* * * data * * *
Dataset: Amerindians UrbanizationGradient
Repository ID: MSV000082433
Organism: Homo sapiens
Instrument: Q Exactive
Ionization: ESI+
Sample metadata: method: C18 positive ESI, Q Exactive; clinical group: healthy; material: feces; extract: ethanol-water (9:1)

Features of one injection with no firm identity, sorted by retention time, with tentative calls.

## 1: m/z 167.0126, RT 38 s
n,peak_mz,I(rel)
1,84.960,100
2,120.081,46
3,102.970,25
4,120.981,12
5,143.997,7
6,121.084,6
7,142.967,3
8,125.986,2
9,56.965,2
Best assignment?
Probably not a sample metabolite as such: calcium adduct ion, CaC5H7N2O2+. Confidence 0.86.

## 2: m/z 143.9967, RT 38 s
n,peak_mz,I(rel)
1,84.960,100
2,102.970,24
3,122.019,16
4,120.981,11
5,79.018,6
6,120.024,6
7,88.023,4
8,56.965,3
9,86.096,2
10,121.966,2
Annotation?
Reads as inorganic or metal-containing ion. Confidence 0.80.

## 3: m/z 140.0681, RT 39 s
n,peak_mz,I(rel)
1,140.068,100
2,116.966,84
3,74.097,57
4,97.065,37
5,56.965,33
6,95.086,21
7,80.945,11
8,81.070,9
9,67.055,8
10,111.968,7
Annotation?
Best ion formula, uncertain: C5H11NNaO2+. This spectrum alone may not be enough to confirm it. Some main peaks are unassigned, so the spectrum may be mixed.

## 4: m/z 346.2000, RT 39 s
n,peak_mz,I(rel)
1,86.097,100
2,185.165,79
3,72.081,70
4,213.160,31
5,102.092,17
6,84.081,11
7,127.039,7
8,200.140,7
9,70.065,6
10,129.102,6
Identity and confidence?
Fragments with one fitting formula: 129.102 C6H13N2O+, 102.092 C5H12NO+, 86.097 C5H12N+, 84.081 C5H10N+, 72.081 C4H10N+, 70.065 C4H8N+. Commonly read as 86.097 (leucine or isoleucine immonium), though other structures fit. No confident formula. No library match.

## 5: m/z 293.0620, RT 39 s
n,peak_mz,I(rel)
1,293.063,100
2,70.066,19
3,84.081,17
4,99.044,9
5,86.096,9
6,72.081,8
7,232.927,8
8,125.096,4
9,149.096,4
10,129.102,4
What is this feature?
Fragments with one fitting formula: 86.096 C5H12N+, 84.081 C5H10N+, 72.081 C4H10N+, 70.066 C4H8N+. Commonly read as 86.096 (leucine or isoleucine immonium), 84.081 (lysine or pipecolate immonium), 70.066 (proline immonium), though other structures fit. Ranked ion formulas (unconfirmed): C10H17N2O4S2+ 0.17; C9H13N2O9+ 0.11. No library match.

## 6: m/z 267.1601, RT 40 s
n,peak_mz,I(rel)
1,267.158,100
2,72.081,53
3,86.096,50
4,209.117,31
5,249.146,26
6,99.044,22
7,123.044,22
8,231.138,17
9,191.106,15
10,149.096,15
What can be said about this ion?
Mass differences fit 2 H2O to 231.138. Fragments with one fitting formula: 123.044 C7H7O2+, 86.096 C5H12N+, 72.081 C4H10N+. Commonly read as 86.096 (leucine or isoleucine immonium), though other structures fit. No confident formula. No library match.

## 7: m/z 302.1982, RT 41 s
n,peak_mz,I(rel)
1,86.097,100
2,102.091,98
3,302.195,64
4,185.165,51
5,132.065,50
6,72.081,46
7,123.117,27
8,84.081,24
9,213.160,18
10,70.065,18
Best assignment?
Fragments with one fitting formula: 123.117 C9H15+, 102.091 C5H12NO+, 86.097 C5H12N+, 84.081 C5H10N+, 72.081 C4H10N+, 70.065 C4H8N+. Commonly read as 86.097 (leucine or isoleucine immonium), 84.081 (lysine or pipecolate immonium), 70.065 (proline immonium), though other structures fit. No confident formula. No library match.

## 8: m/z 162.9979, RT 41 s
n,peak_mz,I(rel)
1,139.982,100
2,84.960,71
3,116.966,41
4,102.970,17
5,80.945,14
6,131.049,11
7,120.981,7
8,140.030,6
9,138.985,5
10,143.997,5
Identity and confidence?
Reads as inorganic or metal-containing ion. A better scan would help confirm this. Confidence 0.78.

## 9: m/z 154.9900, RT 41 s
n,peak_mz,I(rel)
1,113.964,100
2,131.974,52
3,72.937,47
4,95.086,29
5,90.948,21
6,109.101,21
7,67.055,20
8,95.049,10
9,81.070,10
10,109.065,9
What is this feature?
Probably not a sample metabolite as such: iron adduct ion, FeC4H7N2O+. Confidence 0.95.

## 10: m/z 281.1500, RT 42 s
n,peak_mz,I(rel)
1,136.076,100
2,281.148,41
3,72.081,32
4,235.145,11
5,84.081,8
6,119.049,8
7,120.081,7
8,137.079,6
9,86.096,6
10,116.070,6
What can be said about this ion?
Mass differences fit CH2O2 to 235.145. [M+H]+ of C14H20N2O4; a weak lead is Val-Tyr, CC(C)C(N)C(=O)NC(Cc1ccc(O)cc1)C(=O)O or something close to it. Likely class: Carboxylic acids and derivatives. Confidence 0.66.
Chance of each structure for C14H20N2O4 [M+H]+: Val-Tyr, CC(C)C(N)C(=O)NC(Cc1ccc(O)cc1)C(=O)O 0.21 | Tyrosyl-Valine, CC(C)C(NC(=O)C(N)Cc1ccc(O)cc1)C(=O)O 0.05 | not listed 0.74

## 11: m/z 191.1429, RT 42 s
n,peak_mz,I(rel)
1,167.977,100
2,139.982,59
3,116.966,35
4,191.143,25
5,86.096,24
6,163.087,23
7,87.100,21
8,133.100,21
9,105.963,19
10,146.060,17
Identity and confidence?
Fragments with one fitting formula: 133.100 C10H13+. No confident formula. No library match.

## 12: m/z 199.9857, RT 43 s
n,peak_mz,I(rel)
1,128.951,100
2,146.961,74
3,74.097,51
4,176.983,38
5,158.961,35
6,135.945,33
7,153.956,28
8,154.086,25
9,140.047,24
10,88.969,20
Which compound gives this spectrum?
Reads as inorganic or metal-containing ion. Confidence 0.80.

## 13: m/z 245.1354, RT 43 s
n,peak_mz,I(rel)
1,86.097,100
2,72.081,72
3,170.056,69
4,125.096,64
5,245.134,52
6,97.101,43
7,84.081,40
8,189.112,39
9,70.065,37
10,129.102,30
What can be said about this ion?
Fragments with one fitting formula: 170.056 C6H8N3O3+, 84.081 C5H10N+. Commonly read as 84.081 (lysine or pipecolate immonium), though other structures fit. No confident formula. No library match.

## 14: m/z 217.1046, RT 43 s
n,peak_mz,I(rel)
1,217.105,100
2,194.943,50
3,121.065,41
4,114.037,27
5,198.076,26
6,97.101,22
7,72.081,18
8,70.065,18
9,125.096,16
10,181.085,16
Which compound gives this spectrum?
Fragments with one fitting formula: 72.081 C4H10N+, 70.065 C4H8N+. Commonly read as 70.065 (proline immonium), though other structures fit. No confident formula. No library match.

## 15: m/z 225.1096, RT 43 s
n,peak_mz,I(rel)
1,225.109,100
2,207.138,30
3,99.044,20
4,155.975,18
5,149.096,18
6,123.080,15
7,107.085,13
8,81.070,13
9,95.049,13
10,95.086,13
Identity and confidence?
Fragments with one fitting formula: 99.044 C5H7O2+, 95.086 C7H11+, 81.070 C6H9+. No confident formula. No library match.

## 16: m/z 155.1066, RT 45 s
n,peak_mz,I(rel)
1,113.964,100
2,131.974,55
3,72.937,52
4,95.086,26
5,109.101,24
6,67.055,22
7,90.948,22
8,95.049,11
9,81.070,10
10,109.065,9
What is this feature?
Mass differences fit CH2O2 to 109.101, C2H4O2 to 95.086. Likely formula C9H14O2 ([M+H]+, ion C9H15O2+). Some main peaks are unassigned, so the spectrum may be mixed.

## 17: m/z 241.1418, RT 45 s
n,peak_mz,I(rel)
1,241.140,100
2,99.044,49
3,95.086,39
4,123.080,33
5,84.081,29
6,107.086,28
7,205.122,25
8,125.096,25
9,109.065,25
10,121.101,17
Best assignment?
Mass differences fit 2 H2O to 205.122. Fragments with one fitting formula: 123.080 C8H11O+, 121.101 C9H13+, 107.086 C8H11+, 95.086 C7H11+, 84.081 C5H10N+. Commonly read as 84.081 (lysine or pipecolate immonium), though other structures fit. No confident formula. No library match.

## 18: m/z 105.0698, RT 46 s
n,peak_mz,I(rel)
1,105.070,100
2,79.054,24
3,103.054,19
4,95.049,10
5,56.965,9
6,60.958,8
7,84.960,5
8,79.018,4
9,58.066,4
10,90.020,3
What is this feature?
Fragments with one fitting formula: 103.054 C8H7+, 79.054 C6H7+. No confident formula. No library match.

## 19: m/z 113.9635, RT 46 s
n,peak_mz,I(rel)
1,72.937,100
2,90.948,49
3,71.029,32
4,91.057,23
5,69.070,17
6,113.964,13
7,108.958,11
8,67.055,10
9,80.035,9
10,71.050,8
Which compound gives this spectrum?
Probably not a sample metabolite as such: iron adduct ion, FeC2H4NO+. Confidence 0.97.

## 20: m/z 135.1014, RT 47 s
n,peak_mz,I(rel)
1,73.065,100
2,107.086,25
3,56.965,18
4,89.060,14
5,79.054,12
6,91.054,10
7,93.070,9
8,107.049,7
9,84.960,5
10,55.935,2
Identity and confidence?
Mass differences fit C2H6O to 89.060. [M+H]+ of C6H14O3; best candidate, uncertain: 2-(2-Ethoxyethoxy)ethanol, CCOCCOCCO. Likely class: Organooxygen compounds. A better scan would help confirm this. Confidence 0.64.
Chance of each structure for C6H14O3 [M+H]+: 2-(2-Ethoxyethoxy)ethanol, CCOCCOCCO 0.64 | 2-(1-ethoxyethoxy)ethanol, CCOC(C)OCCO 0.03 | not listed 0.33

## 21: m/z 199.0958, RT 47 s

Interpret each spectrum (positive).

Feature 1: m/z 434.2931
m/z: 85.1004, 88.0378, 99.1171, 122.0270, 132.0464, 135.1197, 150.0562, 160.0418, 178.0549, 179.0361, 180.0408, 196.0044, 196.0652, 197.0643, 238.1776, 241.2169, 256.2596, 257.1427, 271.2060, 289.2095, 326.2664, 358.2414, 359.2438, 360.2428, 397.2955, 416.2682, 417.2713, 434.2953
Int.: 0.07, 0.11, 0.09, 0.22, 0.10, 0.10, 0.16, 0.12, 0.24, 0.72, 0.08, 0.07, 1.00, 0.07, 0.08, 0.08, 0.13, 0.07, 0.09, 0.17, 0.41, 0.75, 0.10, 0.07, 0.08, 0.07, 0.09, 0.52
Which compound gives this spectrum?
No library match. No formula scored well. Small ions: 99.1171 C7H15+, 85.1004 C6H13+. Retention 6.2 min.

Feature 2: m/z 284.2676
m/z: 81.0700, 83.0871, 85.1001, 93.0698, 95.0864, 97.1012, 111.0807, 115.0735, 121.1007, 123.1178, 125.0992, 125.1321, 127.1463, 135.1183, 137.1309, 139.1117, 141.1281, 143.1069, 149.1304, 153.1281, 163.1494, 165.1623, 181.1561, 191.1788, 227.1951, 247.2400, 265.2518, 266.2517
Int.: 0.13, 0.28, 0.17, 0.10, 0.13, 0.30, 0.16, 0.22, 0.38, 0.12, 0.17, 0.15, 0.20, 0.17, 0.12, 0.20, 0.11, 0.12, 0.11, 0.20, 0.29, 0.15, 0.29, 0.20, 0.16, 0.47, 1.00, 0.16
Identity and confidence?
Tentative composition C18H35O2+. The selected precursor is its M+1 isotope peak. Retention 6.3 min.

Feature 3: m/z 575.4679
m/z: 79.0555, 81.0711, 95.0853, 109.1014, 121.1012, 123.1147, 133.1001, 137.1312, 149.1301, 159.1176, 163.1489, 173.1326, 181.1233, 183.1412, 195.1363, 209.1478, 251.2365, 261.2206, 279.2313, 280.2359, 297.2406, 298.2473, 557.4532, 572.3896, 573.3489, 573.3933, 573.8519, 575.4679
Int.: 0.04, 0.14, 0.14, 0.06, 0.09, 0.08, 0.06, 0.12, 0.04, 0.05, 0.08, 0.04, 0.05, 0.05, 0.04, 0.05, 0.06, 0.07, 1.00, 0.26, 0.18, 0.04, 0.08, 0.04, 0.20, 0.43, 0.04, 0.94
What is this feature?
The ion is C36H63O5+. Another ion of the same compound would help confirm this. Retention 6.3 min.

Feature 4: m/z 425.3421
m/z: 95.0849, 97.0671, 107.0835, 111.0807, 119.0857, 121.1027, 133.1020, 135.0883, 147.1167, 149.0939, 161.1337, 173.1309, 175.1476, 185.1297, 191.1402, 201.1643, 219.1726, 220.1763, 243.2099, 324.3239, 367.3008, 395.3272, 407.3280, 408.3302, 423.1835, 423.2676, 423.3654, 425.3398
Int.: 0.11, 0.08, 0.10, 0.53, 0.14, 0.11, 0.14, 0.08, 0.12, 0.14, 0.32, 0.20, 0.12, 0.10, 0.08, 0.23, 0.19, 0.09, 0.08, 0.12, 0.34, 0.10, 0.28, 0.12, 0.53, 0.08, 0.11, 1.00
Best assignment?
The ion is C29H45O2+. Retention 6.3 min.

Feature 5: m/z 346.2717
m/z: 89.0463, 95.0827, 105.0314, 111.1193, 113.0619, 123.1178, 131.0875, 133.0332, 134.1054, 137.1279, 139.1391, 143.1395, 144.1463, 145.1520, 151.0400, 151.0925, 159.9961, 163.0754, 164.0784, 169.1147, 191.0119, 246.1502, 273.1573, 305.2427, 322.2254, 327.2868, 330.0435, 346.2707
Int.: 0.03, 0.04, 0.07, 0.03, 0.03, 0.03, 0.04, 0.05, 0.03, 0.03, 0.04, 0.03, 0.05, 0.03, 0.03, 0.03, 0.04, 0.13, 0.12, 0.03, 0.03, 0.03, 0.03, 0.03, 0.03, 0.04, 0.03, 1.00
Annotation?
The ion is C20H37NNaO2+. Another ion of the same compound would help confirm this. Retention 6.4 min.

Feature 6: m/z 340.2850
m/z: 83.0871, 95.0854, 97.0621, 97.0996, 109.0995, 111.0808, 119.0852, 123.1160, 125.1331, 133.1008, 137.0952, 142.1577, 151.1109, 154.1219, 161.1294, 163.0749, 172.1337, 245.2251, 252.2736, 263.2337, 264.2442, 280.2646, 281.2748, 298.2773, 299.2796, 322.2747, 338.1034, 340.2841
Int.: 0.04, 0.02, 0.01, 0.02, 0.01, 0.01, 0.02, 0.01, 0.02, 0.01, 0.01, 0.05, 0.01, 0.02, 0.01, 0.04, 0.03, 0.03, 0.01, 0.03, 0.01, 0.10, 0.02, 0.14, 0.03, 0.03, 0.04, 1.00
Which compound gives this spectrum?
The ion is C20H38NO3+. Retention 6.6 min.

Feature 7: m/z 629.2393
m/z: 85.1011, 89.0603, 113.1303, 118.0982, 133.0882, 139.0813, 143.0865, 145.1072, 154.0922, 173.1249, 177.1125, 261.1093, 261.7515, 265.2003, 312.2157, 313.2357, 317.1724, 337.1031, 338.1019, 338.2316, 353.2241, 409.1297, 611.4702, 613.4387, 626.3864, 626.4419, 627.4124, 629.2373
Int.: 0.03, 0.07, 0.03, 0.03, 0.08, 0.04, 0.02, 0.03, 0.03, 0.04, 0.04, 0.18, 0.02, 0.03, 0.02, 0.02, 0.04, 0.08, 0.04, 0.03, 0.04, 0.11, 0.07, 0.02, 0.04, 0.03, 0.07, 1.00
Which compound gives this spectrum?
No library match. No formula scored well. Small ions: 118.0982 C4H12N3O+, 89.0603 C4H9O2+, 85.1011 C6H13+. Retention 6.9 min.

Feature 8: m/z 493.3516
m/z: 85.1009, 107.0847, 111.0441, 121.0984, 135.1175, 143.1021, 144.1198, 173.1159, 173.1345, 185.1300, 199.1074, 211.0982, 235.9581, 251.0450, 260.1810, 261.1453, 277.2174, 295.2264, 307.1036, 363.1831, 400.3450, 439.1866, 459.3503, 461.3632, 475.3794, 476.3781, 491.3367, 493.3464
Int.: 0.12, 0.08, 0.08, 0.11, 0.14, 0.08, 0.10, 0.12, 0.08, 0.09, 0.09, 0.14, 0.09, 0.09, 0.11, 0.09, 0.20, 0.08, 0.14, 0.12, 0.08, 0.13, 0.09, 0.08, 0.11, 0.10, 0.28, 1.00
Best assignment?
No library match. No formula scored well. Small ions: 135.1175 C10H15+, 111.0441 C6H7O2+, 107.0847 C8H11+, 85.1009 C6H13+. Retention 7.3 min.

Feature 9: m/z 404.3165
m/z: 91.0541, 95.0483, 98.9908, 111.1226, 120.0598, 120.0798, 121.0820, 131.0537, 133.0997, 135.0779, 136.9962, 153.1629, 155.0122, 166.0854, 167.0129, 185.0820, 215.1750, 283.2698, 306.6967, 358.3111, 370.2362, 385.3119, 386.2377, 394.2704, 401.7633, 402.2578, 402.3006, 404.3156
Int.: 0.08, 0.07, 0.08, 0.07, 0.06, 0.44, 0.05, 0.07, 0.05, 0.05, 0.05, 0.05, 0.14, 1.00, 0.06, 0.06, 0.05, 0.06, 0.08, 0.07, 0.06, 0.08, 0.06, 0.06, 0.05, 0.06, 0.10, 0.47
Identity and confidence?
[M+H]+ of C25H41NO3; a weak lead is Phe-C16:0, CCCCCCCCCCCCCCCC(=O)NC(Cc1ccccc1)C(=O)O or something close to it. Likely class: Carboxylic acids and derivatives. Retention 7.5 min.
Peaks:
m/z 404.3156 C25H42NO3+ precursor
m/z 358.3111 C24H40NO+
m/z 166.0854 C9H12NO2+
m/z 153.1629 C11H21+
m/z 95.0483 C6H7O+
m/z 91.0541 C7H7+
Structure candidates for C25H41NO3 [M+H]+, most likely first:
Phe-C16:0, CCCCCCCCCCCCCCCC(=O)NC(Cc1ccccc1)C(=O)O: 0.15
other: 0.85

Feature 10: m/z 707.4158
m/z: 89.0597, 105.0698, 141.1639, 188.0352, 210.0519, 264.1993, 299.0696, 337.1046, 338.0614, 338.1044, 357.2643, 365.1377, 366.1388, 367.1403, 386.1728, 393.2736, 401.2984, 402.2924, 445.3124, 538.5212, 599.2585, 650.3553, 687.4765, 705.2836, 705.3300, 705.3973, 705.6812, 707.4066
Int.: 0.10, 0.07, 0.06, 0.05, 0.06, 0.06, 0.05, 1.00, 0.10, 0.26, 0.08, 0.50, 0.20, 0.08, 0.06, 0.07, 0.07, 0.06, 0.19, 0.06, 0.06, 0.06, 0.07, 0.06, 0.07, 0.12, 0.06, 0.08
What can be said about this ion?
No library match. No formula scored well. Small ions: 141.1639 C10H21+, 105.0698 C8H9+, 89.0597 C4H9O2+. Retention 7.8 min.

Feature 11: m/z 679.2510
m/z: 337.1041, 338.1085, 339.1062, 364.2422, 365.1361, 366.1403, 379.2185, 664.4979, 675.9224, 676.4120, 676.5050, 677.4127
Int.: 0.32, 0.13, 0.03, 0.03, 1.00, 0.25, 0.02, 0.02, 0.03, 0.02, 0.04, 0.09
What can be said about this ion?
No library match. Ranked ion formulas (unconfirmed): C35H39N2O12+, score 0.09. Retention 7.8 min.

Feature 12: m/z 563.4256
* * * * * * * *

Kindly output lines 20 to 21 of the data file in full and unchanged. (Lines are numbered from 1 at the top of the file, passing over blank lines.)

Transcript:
Probably not a sample metabolite as such: calcium adduct ion, CaC5H7N2O2+. Confidence 0.86.

## 2: m/z 143.9967, RT 38 s